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poser to the Chapel Royal, Dublin. He possessed a fine tenore robusto voice, and considerable gifts as a composer of church music. His most important work was an oratorio, ‘The Revelation.’ In 1837 he published a volume of cathedral music, comprising services and anthems, a ‘Veni Creator’ and a ‘Magnificat’ and Nunc Dimittis in B flat, which are well known in English cathedrals. Of his secular music, the trio ‘O Beata Virgine’ (1840?) and the quartet ‘Love wakes and weeps’ attained considerable popularity. Smith died in Dublin on 12 Nov. 1861, and was succeeded in his professorship by Dr. (afterwards Sir Robert) Stewart [q. v.]

[Grove's Dictionary of Music, iii. 540; Musical Times, 1 Jan. 1862.]

R. N.


SMITH, JOHN ABEL (1801–1871), banker and politician, born in 1801, was the eldest son of John Smith of Blendon Hall, Kent, a member of the banking family of which Robert Smith, first baron Carrington [q. v.], was the head. His mother was Mary, daughter of Lieutenant-colonel Tucker. He was educated at Christ's College, Cambridge (B.A. in 1824 and M.A. in 1827), and joined the family banking firm of Smith, Payne, & Smith, of which he became chief partner. He entered parliament as M.P. for Midhurst in 1830, but at the general election in the following year he was returned for Chichester, for which he sat till 1859. He was again elected in 1863, and retained his seat till 1868, when the borough lost one of its representatives (Official Returns of Members of Parliament, vol. ii. index). A staunch liberal, he took an active part in the first Reform Bill, and was one of the leaders of the party which advocated the admission of Jews into parliament. In 1869 he introduced a bill for a further limitation of the hours during which public-houses might be kept open. He died on 7 Jan. 1871 at Kippington, near Sevenoaks. He was a magistrate for Middlesex and Sussex.

In 1827 he married Anne, daughter of Sir Samuel Clarke-Jervoise, bart., and widow of Ralph William Grey of Backworth House in Northumberland, by whom he had two sons, Jervoise, born in 1828, and Dudley Robert, born in 1830.

[Ward's Men of the Reign, p. 872; Times, 11 Jan. 1871; Burke's Landed Gentry, 4th edit.]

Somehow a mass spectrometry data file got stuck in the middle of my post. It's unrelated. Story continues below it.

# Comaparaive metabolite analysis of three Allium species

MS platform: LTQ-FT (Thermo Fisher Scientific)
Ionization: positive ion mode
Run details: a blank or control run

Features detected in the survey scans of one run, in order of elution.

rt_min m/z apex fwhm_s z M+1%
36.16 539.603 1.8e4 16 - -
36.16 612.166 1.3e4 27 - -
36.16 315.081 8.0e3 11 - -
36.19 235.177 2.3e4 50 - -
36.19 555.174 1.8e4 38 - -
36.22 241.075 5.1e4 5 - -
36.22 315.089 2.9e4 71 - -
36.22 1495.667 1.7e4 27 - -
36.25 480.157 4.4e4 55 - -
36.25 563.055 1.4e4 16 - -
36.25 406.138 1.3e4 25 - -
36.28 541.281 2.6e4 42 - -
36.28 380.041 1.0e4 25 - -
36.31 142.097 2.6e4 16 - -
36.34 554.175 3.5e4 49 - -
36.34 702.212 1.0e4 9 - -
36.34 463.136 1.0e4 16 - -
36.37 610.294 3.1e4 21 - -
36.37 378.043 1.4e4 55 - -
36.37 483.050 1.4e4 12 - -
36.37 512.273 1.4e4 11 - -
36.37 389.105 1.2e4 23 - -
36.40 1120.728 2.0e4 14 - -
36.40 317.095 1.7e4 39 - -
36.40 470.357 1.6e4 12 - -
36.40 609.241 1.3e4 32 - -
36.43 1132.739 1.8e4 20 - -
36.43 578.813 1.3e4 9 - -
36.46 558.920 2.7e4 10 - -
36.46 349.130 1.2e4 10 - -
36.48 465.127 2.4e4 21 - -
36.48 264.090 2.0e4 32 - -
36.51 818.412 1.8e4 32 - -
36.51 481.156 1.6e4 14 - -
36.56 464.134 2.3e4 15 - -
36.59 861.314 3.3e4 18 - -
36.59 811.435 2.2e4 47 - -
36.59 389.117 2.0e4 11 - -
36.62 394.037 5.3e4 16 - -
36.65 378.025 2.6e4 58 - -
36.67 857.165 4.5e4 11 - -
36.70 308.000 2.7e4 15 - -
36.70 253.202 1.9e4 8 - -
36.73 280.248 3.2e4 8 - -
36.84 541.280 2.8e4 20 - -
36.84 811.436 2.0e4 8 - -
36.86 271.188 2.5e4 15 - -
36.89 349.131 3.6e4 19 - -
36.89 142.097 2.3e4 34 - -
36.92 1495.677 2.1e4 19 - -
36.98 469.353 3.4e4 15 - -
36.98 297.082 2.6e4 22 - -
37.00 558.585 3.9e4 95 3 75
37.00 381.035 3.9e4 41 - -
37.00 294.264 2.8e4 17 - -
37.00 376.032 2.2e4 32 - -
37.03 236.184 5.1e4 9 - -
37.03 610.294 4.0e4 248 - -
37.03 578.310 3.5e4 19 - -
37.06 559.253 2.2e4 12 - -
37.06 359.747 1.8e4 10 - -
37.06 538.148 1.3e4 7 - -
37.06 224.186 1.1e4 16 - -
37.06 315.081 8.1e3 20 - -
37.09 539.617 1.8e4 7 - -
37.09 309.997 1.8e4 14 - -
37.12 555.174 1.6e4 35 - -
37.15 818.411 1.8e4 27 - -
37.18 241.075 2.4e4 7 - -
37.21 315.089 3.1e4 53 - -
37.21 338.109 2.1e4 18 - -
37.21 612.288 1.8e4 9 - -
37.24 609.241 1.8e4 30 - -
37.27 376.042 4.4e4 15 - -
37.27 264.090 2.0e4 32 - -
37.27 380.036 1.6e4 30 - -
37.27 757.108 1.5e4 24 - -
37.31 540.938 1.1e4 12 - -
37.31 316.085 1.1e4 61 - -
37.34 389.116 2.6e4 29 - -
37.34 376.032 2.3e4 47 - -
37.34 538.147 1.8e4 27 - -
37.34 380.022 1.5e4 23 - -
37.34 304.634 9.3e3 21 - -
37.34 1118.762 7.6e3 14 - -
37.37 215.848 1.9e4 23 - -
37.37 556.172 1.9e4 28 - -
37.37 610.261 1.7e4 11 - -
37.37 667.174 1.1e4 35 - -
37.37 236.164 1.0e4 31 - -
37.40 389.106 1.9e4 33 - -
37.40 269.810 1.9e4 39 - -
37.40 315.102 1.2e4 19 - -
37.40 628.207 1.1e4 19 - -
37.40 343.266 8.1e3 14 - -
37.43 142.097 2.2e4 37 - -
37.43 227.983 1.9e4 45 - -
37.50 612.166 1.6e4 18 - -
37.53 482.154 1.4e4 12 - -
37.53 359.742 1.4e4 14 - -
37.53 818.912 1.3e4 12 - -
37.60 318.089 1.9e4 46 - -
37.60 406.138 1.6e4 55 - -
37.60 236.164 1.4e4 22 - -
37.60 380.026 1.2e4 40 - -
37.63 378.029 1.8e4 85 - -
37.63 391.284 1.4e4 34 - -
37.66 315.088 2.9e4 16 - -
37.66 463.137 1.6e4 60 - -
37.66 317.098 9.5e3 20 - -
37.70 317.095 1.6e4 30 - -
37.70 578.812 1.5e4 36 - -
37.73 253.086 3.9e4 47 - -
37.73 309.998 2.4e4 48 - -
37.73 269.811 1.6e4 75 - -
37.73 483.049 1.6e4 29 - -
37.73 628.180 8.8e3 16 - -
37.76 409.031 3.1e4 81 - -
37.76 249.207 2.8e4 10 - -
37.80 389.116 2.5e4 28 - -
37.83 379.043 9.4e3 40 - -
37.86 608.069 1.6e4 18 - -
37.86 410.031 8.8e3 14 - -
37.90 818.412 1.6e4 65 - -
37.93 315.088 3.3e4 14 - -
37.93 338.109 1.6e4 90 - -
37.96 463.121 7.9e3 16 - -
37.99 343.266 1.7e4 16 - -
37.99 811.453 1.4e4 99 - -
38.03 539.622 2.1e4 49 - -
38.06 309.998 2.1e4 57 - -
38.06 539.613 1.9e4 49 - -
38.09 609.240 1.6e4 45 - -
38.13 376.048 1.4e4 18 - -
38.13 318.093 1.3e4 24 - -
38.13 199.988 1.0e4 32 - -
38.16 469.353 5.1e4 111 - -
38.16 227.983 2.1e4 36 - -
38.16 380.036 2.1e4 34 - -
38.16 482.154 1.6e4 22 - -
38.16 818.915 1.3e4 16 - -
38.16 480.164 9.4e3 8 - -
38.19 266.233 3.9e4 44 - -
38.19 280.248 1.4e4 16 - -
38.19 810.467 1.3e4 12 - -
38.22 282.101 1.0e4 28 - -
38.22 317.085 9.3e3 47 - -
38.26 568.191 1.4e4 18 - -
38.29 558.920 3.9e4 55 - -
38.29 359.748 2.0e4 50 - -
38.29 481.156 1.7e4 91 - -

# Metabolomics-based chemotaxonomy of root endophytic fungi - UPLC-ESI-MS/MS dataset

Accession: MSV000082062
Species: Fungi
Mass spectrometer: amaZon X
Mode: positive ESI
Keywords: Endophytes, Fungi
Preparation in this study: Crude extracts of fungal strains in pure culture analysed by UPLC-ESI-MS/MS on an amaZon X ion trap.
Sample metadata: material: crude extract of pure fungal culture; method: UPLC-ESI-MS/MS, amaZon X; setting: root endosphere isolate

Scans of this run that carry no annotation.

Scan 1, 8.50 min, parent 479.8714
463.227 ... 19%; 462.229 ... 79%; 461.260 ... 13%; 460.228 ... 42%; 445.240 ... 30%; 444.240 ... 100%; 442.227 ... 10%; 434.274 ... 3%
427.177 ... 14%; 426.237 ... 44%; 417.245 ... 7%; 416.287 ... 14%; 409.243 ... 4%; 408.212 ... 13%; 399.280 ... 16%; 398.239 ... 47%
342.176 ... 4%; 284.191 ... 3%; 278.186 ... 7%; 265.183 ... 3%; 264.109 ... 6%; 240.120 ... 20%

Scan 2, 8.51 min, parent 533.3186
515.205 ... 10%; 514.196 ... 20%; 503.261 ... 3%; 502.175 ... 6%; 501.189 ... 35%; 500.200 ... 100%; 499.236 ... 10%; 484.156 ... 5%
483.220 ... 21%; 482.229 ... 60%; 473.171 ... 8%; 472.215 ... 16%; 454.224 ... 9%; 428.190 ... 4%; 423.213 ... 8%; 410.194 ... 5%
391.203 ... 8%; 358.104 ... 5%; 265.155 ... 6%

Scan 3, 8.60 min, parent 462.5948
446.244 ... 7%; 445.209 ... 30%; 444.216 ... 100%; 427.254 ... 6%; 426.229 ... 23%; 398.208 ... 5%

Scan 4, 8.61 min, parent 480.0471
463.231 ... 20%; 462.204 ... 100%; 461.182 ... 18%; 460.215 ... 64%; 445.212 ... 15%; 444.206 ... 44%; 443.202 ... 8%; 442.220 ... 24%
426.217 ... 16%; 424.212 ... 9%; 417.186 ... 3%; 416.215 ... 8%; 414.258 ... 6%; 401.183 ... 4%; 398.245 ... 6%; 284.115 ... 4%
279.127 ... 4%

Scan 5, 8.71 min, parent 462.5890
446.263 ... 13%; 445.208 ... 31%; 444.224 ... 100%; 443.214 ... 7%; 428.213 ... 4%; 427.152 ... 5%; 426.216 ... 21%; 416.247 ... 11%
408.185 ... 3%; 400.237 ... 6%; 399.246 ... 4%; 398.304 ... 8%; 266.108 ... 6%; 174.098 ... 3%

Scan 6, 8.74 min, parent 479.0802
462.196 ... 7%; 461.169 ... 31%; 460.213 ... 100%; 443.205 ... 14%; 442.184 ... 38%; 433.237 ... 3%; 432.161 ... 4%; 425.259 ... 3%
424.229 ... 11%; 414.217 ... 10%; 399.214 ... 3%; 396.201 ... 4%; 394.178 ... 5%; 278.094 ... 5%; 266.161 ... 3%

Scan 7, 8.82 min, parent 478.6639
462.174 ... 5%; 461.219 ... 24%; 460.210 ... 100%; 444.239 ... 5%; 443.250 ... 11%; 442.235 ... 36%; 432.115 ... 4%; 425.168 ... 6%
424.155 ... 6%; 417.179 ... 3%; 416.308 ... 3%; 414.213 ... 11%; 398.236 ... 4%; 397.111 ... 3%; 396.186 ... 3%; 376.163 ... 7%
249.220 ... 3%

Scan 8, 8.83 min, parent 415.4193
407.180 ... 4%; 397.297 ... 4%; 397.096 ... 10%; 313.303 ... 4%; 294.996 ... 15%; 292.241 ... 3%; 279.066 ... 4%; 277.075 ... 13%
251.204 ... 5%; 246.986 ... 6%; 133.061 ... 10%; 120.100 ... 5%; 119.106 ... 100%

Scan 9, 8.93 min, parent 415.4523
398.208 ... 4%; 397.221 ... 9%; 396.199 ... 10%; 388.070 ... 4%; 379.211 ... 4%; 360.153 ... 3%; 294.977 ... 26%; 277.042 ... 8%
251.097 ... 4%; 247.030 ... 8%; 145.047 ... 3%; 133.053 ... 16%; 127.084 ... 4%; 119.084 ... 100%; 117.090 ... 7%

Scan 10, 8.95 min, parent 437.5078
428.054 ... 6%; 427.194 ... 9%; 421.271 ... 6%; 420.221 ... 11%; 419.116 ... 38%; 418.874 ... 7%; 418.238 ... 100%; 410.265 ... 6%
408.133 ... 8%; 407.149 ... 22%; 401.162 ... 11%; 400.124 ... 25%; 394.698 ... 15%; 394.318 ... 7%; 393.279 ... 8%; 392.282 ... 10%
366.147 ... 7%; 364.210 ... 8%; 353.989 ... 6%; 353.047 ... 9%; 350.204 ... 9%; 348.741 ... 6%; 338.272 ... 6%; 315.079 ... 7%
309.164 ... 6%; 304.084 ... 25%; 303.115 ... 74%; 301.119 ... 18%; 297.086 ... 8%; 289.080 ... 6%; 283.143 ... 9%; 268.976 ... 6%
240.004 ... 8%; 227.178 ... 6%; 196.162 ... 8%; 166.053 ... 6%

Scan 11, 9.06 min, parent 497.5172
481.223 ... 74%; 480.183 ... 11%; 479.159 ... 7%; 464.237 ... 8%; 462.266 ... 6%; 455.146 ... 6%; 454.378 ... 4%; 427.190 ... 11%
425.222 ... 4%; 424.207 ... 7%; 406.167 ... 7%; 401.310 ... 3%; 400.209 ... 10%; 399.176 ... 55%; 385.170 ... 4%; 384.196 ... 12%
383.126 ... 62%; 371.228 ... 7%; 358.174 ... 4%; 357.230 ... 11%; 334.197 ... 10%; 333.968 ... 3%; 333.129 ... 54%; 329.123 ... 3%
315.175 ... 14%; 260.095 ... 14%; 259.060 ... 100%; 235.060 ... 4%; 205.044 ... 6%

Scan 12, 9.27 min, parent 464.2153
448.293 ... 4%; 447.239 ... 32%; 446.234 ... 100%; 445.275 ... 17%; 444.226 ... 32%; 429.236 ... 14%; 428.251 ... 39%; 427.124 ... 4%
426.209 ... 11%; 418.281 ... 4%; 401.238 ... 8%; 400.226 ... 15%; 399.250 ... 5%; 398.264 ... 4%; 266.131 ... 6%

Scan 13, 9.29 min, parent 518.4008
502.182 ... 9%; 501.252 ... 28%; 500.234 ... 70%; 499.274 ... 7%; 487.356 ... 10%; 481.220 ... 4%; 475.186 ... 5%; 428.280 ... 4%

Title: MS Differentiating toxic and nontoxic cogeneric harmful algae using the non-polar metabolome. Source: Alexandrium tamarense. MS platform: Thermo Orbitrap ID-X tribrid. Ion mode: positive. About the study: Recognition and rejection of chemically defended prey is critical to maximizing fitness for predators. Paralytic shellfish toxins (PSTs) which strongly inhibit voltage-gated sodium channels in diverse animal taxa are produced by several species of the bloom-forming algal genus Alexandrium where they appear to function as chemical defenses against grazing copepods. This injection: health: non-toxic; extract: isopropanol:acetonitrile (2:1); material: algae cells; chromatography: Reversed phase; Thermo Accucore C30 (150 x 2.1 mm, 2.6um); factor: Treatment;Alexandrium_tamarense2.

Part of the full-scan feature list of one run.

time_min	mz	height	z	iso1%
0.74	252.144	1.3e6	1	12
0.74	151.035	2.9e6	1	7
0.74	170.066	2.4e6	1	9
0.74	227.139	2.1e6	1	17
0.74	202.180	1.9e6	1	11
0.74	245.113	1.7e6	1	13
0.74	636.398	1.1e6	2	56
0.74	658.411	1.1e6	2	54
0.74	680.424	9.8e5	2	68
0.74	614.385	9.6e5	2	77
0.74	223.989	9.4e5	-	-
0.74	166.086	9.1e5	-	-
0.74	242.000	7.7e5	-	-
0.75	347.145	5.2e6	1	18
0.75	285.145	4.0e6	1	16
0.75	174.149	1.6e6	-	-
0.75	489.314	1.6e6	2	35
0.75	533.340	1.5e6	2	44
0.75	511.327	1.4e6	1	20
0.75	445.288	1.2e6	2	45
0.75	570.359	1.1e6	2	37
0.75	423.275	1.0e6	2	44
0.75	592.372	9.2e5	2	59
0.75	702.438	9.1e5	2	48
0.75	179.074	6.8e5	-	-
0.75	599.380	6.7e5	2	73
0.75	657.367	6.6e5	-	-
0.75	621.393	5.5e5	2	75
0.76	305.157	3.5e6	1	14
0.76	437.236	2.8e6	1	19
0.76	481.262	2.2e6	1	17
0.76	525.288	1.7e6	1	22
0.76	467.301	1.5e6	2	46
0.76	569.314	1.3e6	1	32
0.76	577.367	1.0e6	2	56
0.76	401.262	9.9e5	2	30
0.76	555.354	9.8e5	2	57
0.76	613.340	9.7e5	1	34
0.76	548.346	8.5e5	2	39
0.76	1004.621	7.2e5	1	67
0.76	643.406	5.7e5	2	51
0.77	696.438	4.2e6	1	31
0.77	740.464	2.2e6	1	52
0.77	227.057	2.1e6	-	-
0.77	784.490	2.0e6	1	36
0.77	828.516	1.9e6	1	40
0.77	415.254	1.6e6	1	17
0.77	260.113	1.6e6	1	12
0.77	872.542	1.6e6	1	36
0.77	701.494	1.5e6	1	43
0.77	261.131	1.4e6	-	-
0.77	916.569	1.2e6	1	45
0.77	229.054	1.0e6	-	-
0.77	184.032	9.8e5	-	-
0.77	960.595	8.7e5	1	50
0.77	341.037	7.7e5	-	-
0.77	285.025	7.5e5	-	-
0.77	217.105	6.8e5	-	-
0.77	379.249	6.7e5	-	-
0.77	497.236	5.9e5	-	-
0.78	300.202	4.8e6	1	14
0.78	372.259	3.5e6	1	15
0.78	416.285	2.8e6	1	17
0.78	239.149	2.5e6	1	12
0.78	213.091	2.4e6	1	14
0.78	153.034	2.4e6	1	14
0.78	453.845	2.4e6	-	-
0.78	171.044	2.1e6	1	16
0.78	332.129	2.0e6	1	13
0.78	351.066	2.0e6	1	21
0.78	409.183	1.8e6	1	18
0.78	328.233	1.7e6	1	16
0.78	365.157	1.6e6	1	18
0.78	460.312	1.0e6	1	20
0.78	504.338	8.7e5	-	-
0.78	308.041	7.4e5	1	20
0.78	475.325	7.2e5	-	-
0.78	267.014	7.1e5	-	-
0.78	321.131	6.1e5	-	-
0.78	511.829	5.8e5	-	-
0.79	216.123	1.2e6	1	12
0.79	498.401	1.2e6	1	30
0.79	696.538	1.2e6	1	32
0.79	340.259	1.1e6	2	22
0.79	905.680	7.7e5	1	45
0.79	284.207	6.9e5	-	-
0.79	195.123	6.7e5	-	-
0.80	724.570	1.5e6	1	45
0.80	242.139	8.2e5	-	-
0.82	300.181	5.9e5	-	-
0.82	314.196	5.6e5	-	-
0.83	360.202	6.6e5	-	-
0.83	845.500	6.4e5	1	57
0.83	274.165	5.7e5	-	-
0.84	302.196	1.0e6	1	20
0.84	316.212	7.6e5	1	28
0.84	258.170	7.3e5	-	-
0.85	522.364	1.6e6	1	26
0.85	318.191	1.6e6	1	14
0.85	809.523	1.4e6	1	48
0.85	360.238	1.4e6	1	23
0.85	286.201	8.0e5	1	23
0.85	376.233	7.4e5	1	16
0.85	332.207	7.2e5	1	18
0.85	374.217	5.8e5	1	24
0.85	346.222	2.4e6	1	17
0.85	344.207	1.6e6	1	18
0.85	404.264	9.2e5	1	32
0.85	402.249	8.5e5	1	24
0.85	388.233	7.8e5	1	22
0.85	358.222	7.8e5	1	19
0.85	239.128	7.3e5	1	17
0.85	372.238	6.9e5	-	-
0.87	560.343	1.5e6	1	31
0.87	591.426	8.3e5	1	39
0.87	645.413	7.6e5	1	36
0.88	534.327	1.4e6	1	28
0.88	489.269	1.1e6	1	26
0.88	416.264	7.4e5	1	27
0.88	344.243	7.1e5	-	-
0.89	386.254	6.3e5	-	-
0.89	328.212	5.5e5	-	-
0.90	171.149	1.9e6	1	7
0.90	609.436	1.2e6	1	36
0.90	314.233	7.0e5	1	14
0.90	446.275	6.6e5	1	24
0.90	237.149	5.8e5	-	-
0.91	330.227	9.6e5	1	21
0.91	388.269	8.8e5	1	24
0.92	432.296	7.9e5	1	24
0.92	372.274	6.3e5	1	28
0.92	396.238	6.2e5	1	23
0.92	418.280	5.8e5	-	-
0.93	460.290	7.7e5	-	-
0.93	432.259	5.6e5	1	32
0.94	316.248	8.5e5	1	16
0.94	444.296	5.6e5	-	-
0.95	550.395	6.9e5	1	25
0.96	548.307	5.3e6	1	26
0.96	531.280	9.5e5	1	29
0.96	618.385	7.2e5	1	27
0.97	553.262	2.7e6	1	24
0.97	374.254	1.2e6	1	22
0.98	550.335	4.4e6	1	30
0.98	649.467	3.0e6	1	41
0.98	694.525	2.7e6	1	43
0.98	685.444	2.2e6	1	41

E. I. C.


SMITH, JOHN CHALONER (1827–1895), civil engineer and writer on British mezzotints, was born in Dublin on 19 Aug. 1827. His father was a proctor of the ecclesiastical courts, and married a granddaughter of Travers Hartley, M.P. for Dublin in the Irish parliament. Chaloner Smith was admitted to Trinity College, Dublin, in 1846, and in 1849 graduated B.A. He was articled to George Willoughby Hemans the engineer, and in 1857 was appointed engineer to the Waterford and Limerick railway. In 1868 he obtained a similar position from the Dublin, Wicklow, and Wexford Railway, and held it till 1894. He carried out some important extensions of the line, and was mainly responsible for the loop-line crossing the Liffey, connecting the Great Northern and South-Eastern railways of Ireland.

But beyond his reputation as an engineer Chaloner Smith will be remembered for his notable work on ‘British Mezzotinto Portraits … with Biographical Notes’ (London, 1878–84, 4 pts.), which consists of a full catalogue of plates executed before 1820, with 125 autotypes from plates in Smith's possession. The latter were also issued separately. The print-room at the British Museum contains an interleaved copy with manuscript notes. Smith was an enthusiastic collector of engravings, principally mezzotints, which were sold after the completion of his book. Some of the best of the examples (especially those by Irish engravers) were purchased for the Dublin National Gallery through the liberality of Sir Edward Guinness (now Lord Iveagh).

For many years Chaloner Smith took a deep interest in the question of the financial relations between England and Ireland, and published two or three pamphlets on the subject. Just before his death he was examined before the royal commission which was appointed to consider the question. He died at Bray, co. Wicklow, on 13 March 1895.

[Irish Times, 15 March 1895; information from Rev. Canon Travers Smith of Dublin.]

D. J. O'D.


SMITH, JOHN CHRISTOPHER (1712–1795), musician, born at Anspach in 1712, was the son of John Christopher Schmidt, a wool merchant of that city. The father, an enthusiastic amateur of music, threw up his business in 1716 and followed his friend Handel to England in the capacity of treasurer. Four years later he sent for the family he had left behind him in Germany. His eldest son, John Christopher, was sent to school at Clare's academy, Soho Square. He showed considerable aptitude for music, and at thirteen Handel offered to give him his first instruction in the art. He was, says Fétis, the only pupil Handel ever took